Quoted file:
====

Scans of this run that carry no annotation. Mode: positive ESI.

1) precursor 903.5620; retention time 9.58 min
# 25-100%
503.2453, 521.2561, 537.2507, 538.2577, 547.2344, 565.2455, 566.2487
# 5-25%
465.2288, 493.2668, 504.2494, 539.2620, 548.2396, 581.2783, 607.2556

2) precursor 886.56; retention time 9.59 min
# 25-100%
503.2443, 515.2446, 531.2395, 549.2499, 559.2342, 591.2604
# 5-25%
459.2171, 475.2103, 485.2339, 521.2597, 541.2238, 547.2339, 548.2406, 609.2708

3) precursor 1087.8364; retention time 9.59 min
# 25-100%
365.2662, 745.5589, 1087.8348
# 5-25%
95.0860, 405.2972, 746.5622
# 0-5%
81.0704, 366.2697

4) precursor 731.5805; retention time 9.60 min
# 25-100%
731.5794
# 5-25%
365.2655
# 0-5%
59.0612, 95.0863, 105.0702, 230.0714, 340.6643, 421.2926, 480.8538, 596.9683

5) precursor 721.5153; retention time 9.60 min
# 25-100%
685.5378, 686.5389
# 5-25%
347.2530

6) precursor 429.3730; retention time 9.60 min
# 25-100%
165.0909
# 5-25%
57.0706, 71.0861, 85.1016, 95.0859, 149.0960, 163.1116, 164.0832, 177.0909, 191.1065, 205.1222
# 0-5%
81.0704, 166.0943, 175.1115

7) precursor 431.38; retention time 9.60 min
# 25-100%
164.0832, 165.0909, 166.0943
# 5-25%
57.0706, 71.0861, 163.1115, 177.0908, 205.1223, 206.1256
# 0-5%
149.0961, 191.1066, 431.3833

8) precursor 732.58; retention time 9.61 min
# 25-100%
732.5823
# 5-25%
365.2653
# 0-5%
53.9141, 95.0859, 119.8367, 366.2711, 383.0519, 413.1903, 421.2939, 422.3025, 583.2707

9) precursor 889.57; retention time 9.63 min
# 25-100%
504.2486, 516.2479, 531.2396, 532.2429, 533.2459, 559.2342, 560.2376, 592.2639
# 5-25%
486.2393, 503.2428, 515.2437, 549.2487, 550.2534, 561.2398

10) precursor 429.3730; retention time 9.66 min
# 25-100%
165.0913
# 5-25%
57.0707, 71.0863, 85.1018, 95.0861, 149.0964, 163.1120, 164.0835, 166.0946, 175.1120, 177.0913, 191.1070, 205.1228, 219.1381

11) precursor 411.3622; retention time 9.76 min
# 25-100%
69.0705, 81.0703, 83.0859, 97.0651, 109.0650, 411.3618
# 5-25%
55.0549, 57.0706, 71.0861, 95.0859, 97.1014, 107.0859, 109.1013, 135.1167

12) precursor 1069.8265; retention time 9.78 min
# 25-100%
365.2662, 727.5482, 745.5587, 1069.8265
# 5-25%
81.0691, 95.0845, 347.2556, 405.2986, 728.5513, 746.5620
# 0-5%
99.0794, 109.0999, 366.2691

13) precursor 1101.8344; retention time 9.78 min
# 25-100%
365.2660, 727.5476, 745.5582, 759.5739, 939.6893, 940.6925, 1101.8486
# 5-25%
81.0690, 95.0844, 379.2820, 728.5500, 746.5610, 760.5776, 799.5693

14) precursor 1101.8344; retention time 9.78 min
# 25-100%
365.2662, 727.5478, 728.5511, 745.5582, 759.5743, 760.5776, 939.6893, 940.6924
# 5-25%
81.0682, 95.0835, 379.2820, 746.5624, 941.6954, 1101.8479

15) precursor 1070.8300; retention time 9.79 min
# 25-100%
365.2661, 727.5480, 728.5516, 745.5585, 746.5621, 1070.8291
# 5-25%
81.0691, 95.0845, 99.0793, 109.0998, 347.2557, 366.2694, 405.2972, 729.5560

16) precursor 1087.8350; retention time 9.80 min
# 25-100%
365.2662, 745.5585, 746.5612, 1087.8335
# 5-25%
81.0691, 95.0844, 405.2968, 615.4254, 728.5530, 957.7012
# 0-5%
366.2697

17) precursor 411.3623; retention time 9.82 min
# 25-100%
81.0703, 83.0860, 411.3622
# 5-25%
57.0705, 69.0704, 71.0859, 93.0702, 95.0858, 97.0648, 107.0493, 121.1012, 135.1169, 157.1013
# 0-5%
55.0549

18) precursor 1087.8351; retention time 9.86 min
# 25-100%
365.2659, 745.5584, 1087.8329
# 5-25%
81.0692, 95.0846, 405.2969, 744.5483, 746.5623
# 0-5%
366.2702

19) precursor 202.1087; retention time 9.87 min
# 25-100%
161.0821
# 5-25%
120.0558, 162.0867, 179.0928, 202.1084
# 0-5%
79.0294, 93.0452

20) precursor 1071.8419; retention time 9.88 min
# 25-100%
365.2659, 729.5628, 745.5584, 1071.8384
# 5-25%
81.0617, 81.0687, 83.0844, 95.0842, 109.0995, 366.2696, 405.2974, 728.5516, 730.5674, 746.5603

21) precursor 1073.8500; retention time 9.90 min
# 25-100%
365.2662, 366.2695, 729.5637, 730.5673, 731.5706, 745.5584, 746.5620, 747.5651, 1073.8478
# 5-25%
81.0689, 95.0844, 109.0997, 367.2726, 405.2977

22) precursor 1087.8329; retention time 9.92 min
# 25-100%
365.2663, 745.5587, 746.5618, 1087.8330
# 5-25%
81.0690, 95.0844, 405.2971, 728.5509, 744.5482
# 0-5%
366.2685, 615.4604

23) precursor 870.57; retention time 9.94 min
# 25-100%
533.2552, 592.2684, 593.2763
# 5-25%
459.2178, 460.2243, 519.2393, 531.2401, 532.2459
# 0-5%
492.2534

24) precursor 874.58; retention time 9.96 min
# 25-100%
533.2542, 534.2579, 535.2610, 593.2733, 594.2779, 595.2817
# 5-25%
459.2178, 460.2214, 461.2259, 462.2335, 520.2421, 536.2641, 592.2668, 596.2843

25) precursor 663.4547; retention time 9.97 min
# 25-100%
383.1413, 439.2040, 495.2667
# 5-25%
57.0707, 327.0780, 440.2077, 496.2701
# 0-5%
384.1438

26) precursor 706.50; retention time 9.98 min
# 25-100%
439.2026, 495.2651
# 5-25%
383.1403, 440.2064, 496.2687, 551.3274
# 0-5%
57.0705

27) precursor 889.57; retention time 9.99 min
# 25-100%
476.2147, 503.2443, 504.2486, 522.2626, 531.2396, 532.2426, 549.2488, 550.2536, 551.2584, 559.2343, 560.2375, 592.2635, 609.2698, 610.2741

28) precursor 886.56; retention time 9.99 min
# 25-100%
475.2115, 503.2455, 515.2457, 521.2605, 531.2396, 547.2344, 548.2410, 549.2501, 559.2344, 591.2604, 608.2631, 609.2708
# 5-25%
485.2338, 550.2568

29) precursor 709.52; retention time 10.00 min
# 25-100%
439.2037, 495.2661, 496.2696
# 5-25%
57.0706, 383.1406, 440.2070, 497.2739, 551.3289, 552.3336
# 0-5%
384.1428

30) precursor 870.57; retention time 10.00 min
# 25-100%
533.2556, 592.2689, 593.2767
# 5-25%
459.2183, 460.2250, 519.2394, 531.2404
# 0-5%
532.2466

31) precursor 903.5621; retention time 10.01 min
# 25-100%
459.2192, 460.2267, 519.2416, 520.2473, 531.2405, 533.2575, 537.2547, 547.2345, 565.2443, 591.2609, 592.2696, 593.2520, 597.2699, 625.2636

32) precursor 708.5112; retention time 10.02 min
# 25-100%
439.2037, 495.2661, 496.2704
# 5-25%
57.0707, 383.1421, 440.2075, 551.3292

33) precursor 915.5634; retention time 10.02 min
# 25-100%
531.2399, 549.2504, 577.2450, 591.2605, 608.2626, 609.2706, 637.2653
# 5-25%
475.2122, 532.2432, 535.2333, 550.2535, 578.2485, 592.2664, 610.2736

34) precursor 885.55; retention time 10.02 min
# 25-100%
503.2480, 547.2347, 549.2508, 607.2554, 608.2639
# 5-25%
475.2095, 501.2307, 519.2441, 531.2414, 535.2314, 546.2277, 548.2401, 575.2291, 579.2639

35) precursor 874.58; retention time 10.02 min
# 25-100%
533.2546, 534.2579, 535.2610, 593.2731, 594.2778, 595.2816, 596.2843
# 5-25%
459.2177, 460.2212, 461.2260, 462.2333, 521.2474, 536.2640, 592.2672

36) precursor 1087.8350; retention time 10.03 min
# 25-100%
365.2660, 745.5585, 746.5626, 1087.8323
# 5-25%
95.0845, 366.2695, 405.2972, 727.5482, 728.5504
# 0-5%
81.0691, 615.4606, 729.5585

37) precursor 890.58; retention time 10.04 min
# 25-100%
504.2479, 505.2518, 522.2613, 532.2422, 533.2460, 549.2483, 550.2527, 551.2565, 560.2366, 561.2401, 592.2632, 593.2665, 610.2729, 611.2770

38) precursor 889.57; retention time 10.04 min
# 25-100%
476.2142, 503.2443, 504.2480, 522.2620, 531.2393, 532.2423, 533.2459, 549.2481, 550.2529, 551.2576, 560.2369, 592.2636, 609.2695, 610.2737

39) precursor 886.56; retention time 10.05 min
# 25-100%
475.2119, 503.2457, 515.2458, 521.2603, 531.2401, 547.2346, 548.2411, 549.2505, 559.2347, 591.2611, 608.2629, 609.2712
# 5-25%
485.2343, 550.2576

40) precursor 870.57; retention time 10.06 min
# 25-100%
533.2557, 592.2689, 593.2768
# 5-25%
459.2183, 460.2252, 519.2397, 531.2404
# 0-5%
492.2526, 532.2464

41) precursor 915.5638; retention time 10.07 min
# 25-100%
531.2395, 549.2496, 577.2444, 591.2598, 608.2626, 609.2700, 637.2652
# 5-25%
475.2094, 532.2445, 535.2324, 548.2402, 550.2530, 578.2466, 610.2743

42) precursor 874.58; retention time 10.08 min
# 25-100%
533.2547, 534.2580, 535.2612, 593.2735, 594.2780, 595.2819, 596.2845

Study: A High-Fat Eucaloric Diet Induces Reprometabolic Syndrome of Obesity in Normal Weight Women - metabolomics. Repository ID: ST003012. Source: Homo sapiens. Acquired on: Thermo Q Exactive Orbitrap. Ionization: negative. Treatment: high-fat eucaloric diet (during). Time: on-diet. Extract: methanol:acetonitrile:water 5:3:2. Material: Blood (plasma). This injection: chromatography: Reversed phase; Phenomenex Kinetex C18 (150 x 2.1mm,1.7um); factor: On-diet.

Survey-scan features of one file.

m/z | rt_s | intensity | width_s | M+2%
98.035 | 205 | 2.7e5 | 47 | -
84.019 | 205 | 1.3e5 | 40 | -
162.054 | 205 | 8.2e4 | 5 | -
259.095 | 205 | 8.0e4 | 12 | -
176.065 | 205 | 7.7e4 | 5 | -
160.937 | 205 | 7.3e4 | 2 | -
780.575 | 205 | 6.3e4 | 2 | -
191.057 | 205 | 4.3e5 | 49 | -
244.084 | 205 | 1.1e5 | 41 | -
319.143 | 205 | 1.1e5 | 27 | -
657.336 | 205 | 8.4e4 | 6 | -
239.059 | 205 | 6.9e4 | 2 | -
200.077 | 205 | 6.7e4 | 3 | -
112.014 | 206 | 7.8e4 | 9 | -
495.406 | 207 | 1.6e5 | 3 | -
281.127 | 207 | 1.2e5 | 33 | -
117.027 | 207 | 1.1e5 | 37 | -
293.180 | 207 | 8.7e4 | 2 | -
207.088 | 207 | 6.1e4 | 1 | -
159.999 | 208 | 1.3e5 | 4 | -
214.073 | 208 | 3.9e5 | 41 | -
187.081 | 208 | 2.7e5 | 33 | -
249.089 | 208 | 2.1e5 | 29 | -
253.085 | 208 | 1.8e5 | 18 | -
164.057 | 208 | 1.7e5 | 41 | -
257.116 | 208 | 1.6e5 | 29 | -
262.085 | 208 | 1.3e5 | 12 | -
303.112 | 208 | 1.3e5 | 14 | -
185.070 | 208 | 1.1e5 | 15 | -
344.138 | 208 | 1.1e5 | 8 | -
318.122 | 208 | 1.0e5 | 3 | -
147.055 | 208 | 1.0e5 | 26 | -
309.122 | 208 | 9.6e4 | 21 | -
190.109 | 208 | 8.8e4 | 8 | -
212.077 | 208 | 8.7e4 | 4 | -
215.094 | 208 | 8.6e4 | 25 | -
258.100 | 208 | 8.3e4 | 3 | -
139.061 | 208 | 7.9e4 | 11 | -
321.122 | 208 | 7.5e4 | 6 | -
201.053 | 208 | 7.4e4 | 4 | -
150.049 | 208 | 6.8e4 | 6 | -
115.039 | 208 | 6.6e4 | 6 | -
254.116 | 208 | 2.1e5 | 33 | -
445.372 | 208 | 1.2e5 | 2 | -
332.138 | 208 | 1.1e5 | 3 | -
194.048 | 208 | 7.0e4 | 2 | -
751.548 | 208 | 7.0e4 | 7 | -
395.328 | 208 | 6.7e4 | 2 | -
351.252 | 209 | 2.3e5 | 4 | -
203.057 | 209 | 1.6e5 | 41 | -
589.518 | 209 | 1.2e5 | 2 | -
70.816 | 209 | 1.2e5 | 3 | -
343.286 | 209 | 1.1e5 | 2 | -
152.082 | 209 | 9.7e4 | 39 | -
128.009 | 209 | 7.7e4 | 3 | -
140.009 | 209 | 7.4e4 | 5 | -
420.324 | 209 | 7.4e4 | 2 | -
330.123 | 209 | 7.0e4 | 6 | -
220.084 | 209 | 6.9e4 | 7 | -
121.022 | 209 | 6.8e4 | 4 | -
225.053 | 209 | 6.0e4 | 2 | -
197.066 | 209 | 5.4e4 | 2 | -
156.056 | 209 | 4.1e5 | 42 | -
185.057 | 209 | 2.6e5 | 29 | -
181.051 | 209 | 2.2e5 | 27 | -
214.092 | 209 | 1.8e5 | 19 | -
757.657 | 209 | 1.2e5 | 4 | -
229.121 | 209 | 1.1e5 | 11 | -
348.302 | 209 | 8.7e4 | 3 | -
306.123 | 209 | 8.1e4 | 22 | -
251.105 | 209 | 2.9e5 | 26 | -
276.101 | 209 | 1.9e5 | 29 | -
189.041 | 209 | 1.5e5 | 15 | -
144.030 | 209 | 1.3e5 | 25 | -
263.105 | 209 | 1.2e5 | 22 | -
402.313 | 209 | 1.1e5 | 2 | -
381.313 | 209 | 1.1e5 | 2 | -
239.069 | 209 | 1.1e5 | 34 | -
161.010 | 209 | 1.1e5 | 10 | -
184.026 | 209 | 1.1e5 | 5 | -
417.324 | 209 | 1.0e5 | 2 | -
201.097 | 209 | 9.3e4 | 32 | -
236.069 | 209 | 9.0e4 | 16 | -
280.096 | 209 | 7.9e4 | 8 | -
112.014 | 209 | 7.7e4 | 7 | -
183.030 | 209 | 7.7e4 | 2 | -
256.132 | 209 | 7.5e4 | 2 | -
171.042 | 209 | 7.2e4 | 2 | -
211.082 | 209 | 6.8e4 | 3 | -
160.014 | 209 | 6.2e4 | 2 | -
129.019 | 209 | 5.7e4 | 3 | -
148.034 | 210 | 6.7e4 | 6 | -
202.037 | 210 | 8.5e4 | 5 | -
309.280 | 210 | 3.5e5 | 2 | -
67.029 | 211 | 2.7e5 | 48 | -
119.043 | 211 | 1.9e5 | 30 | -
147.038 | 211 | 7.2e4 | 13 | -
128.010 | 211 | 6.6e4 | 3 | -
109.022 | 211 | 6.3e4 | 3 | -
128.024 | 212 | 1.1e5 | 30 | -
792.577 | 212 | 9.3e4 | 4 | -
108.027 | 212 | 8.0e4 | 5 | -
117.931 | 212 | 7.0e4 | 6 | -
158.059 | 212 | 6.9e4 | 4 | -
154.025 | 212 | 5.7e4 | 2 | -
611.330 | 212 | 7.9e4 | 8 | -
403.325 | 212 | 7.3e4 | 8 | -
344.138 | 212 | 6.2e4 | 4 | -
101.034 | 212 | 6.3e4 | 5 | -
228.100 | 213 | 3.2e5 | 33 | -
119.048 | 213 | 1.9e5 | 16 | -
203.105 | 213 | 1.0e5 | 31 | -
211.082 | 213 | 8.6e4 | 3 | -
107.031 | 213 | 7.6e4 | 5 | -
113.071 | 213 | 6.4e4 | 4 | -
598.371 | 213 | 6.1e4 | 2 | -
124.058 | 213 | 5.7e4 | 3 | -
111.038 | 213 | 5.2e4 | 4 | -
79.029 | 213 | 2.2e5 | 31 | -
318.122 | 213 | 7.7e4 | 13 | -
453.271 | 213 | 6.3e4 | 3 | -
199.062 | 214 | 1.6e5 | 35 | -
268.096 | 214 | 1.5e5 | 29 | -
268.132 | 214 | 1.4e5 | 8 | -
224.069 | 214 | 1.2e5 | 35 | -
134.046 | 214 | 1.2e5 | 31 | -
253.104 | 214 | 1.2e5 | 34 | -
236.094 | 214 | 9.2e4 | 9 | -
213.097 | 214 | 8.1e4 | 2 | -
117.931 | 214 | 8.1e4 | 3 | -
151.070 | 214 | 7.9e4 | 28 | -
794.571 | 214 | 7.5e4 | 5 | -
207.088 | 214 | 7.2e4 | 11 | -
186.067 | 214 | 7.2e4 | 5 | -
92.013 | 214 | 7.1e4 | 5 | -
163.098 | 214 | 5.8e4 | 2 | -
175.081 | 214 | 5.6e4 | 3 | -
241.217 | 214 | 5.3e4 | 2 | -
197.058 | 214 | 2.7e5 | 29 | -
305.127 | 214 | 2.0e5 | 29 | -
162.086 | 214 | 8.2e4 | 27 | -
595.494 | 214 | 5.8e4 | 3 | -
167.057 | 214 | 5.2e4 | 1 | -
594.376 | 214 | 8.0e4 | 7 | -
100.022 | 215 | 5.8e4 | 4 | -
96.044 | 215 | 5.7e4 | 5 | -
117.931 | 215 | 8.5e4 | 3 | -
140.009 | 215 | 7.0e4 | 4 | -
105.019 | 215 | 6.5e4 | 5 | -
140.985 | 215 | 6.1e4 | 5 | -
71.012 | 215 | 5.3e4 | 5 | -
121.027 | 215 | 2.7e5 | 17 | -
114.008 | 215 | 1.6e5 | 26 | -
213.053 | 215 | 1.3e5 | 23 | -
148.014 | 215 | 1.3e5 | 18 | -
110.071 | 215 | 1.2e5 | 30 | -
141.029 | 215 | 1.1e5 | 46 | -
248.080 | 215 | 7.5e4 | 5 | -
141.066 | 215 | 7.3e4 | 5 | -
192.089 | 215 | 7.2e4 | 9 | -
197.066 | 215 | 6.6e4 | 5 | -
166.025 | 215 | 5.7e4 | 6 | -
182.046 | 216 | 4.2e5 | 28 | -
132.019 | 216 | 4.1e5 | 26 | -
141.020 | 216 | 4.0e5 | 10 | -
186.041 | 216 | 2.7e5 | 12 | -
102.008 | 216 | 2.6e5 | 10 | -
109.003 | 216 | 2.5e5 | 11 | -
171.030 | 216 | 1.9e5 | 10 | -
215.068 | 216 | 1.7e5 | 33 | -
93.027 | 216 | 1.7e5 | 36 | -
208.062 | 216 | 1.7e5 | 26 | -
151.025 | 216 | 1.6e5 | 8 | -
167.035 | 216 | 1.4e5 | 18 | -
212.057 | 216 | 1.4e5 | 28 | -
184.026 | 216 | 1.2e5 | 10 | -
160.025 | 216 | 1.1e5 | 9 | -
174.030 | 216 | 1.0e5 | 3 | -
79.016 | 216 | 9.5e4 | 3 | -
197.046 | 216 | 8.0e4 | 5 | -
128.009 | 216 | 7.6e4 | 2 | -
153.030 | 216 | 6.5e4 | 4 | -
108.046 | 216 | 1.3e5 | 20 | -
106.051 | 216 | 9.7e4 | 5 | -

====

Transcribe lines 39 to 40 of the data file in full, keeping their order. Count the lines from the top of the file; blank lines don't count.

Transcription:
# 25-100%
164.0832, 165.0909, 166.0943